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The Design of Solomon’s Temple
by Ed Halpaus
Dear Masonic Student,
Below is an article written by Brother Albert Mackey, which I thought you would like to see. – Ed
The Design of Solomon’s Temple
When Solomon had matured his design of a. temple to be consecrated to the Most High, he found it impossible to carry that design into execution without foreign assistance. The Hebrew nation, constantly struggling for its material existence, and just rising to the condition of a civilized people, had made little proficiency in science and architecture, and especially the ornamental arts. There were few artificers and no architects in Judea. Solomon, consequently, applied to Hiram, King of Tyre, for assistance, and that monarch sent him a company of Tyrian architects, under the superintendence of Hiram Abif, by whom the temple was erected. It was an oblong stone building, 150 feet in length, and 105 in width. On three sides were corridors, rising above each other to the height of three stories, and containing rooms, in which were preserved the holy utensils and treasures. The fourth, or front side was open, and was ornamented with a portico ten cubits in width, supported by two brazen pillars – Jachin and Boaz.
The interior was divided into the most holy place, or oracle, 20 cubits long, which contained the ark of the covenant, and was separated by a curtain, or veil, from the sanctuary or holy place, in which were the golden candlestick, the table of the shew bread, and the altar of incense. The walls of both apartments, and the roof and ceiling of the most holy place, were overlaid with woodwork, skillfully carved. None but the High-Priest was permitted to enter the latter, and only the priests, devoted to the temple service, the former.
The temple was surrounded by an inner court, which contained the altar of burnt offering, the brazen sea and lavers, and such instruments and utensils as were used in the sacrifices which, as well as the prayers, were offered here. Colonnades, with brazen gates, separated this court of the priests from the outer court, which was likewise surrounded by a wall.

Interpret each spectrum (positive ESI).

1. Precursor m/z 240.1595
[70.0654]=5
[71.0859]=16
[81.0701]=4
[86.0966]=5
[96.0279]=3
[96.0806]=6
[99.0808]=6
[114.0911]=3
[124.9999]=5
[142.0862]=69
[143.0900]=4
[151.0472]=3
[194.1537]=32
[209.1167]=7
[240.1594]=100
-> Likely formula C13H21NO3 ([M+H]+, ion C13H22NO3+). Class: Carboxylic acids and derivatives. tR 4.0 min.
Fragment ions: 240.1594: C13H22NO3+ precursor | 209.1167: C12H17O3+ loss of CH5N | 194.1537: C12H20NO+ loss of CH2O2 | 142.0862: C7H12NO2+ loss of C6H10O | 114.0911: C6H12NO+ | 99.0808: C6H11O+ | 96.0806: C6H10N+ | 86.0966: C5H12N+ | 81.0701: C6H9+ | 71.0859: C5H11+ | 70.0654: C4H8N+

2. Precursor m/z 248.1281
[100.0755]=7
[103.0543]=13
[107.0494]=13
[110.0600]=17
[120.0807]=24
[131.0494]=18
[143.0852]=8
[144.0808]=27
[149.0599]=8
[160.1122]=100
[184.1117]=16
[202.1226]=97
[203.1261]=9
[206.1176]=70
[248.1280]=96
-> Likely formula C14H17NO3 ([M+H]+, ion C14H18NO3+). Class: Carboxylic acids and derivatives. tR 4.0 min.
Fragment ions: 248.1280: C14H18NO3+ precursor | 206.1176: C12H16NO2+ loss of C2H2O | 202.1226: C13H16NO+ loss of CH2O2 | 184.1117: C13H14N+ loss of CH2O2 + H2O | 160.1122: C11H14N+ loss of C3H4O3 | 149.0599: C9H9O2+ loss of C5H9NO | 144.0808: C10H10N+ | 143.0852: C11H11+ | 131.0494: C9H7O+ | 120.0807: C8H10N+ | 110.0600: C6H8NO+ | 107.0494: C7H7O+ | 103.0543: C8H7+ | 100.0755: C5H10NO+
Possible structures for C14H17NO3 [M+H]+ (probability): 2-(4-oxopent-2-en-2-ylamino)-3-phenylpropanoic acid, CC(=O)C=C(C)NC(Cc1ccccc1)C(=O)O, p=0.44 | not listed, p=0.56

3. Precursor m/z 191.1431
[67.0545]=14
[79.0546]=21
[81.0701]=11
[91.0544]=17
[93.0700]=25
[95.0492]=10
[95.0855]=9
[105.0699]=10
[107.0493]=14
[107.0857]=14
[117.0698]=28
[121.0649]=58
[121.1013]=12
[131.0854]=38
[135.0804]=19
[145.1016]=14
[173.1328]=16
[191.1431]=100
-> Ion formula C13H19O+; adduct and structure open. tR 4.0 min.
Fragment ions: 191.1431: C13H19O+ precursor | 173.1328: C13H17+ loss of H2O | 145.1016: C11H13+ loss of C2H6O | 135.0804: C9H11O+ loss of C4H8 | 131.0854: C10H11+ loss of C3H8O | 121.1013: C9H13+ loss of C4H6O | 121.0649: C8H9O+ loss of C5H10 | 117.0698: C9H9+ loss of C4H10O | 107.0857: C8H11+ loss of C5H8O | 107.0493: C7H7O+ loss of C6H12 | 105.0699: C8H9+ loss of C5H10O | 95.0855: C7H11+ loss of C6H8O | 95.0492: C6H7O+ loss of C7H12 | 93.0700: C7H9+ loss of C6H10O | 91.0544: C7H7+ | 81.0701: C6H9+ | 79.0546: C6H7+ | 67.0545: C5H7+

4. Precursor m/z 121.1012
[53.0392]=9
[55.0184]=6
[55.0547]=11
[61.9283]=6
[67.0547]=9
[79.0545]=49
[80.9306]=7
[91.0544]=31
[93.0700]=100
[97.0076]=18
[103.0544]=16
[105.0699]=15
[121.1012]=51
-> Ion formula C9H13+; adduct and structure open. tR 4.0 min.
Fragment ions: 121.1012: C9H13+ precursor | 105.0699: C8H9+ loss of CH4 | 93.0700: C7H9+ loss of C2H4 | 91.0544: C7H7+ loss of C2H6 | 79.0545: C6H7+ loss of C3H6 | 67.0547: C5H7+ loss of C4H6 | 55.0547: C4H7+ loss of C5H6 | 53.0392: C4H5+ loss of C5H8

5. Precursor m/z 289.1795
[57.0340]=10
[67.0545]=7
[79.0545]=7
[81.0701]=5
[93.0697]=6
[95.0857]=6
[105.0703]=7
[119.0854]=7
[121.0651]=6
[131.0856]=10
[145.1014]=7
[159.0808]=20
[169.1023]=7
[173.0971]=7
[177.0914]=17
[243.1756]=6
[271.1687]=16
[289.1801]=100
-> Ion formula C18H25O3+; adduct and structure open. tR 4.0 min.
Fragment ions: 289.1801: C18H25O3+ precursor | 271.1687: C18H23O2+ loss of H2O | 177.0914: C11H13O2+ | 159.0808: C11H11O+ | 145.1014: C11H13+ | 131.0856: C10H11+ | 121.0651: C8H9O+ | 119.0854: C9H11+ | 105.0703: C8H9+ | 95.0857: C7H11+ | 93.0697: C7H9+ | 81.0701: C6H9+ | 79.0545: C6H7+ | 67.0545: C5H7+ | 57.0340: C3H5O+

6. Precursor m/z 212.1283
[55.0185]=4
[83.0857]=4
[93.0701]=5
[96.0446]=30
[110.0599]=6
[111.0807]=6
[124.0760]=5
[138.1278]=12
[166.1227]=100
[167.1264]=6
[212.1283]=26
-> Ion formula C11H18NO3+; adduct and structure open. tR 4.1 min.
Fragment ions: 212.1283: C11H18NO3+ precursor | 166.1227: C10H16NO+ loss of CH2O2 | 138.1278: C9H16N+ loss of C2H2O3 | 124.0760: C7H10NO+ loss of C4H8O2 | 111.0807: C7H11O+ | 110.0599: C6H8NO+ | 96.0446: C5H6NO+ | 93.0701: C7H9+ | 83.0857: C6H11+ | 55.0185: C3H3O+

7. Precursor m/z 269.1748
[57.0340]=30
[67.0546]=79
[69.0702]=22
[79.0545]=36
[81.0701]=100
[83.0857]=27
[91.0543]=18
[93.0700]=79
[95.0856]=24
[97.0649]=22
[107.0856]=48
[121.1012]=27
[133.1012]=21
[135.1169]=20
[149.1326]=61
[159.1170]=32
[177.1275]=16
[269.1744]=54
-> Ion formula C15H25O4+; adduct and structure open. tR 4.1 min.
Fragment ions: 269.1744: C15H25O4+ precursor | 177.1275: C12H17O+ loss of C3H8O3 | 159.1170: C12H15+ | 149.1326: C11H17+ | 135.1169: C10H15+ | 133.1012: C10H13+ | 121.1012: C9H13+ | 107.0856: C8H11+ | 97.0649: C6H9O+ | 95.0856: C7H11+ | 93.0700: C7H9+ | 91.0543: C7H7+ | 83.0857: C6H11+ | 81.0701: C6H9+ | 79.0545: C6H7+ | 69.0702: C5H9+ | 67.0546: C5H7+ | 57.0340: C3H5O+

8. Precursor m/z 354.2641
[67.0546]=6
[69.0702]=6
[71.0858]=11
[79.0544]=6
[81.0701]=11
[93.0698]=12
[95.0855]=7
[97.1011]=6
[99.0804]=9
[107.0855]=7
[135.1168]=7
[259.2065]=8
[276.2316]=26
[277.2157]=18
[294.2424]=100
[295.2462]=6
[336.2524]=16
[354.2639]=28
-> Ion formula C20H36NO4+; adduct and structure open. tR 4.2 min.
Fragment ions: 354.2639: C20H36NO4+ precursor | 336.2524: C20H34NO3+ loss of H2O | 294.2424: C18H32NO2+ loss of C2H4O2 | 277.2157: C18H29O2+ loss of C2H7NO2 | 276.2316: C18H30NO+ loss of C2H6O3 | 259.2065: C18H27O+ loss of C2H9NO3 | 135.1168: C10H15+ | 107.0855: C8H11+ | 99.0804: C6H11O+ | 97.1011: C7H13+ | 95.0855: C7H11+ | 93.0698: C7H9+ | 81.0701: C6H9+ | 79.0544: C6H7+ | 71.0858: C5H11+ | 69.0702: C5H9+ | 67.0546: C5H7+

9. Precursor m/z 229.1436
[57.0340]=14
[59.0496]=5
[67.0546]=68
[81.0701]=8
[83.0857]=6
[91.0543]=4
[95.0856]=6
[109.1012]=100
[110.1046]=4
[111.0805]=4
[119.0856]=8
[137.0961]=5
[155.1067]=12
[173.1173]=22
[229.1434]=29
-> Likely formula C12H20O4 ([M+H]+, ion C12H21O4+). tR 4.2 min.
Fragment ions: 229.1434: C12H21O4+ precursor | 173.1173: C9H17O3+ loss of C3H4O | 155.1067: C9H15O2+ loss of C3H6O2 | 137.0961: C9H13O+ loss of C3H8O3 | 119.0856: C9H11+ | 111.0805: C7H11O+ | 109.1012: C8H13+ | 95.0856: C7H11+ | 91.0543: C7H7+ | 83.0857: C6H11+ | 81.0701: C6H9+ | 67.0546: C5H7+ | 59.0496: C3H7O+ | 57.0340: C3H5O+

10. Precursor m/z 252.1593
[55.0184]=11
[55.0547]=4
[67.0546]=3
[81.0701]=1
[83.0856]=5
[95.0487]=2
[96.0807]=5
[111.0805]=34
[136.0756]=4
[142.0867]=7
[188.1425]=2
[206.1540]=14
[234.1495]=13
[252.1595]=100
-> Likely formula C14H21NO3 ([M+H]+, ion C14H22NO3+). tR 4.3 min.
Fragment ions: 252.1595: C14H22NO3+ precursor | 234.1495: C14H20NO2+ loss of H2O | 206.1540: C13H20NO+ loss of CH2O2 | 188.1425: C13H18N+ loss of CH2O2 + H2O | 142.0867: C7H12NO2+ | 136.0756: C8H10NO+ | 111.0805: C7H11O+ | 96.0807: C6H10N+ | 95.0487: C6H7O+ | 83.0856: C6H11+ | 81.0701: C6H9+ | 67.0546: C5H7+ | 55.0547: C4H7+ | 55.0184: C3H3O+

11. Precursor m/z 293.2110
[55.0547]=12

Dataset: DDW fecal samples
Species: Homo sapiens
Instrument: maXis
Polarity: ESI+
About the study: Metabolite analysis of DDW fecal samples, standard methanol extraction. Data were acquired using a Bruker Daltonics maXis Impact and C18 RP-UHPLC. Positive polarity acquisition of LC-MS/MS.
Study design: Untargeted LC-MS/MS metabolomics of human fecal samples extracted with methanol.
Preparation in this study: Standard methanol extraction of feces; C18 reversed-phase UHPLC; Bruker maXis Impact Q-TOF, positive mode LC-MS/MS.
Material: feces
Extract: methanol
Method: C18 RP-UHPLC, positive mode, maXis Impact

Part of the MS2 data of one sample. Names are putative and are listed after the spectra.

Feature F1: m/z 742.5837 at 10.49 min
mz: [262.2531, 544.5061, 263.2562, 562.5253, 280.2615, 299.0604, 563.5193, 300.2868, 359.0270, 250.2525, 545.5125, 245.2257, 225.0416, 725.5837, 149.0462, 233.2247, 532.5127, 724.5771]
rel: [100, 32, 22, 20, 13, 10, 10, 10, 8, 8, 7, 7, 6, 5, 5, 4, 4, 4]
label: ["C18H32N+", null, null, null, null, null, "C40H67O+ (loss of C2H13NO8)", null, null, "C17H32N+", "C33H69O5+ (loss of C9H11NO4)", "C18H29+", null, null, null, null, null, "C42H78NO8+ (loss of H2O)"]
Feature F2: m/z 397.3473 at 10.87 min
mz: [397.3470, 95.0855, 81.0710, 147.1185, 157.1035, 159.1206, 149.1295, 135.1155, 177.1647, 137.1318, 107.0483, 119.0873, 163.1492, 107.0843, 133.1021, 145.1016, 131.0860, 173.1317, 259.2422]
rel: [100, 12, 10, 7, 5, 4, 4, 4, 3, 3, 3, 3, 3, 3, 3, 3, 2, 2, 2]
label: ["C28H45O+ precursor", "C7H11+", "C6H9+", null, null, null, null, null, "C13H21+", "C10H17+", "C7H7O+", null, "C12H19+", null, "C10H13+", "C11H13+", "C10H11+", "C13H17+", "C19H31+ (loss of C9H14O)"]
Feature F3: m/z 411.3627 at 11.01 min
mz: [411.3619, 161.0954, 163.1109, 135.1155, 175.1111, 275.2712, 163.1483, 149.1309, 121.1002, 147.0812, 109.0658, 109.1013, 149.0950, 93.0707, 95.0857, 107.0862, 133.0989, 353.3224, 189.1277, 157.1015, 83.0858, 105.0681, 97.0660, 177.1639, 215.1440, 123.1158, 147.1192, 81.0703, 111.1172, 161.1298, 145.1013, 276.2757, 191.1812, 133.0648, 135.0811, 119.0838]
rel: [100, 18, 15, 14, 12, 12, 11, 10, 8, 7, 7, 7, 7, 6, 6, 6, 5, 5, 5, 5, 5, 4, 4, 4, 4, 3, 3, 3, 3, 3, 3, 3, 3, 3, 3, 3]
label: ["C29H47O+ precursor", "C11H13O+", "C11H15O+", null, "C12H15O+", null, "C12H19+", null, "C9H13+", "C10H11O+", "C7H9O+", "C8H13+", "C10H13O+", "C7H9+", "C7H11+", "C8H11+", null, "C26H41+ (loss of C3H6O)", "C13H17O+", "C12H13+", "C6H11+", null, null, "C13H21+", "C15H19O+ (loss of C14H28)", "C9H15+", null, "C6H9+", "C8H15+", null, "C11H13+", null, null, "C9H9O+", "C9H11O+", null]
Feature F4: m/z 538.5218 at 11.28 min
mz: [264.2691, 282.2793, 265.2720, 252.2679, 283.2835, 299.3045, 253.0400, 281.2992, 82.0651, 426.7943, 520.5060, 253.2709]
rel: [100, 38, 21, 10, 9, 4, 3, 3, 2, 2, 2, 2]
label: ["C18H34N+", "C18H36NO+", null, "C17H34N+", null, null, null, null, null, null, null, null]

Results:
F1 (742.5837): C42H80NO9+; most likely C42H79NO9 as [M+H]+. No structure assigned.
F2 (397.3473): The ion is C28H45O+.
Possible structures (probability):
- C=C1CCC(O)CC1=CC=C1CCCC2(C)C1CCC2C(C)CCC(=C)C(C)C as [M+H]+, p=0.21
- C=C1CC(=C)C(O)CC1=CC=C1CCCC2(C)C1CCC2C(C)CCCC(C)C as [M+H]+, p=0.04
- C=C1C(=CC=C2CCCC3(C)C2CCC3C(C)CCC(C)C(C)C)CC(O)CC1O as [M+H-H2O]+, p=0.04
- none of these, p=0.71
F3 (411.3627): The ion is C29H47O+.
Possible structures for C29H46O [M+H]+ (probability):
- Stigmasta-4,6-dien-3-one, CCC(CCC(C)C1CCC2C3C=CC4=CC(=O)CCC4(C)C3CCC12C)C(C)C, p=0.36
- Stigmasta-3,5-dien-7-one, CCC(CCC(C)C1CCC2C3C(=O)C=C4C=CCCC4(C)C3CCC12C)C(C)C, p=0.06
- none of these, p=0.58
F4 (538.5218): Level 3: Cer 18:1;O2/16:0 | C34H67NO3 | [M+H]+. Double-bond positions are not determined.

This celebrated temple certainly reflected honor on the builders of that age. It was begun on the 2d day of the month Zif, corresponding with the 21st of April, in the year of the world 2992, or 1012 years before the Christian era, and was completed in little more than seven years, on the 8th day of the month Sul, or the 23rd of October, in the year 2999, during which period no sound of axe, hammer or other metallic tool was heard, everything having been cut and prepared in the quarries or on Mount Lebanon, and brought, properly carved, marked and numbered, to Jerusalem, where they were fitted in by means of wooden mauls. So of Freemasonry, it has always been the boast that its members perfect the work of edification by quiet and orderly methods, “without the hammer of contention, the axe of division, or any tool of mischief.”
The excellency of the Craft in the days of our Grand Master Solomon was so great, that, although the materials were prepared so far off, when they were put together at Jerusalem, each piece fitted with such exactness that it appeared more like the work of the Great Architect of the Universe than of human hands. The temple retained its pristine splendor but thirty-three years, when it was plundered by Shishak, King of Egypt. After this period it underwent sundry profanations and pillages, and was at length utterly destroyed by Nebuchadnezzar, King of Babylon, A. M. 3416, B. C. 588, and the inhabitants of Jerusalem carried as captives to Babylon.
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Last modified: March 22, 2014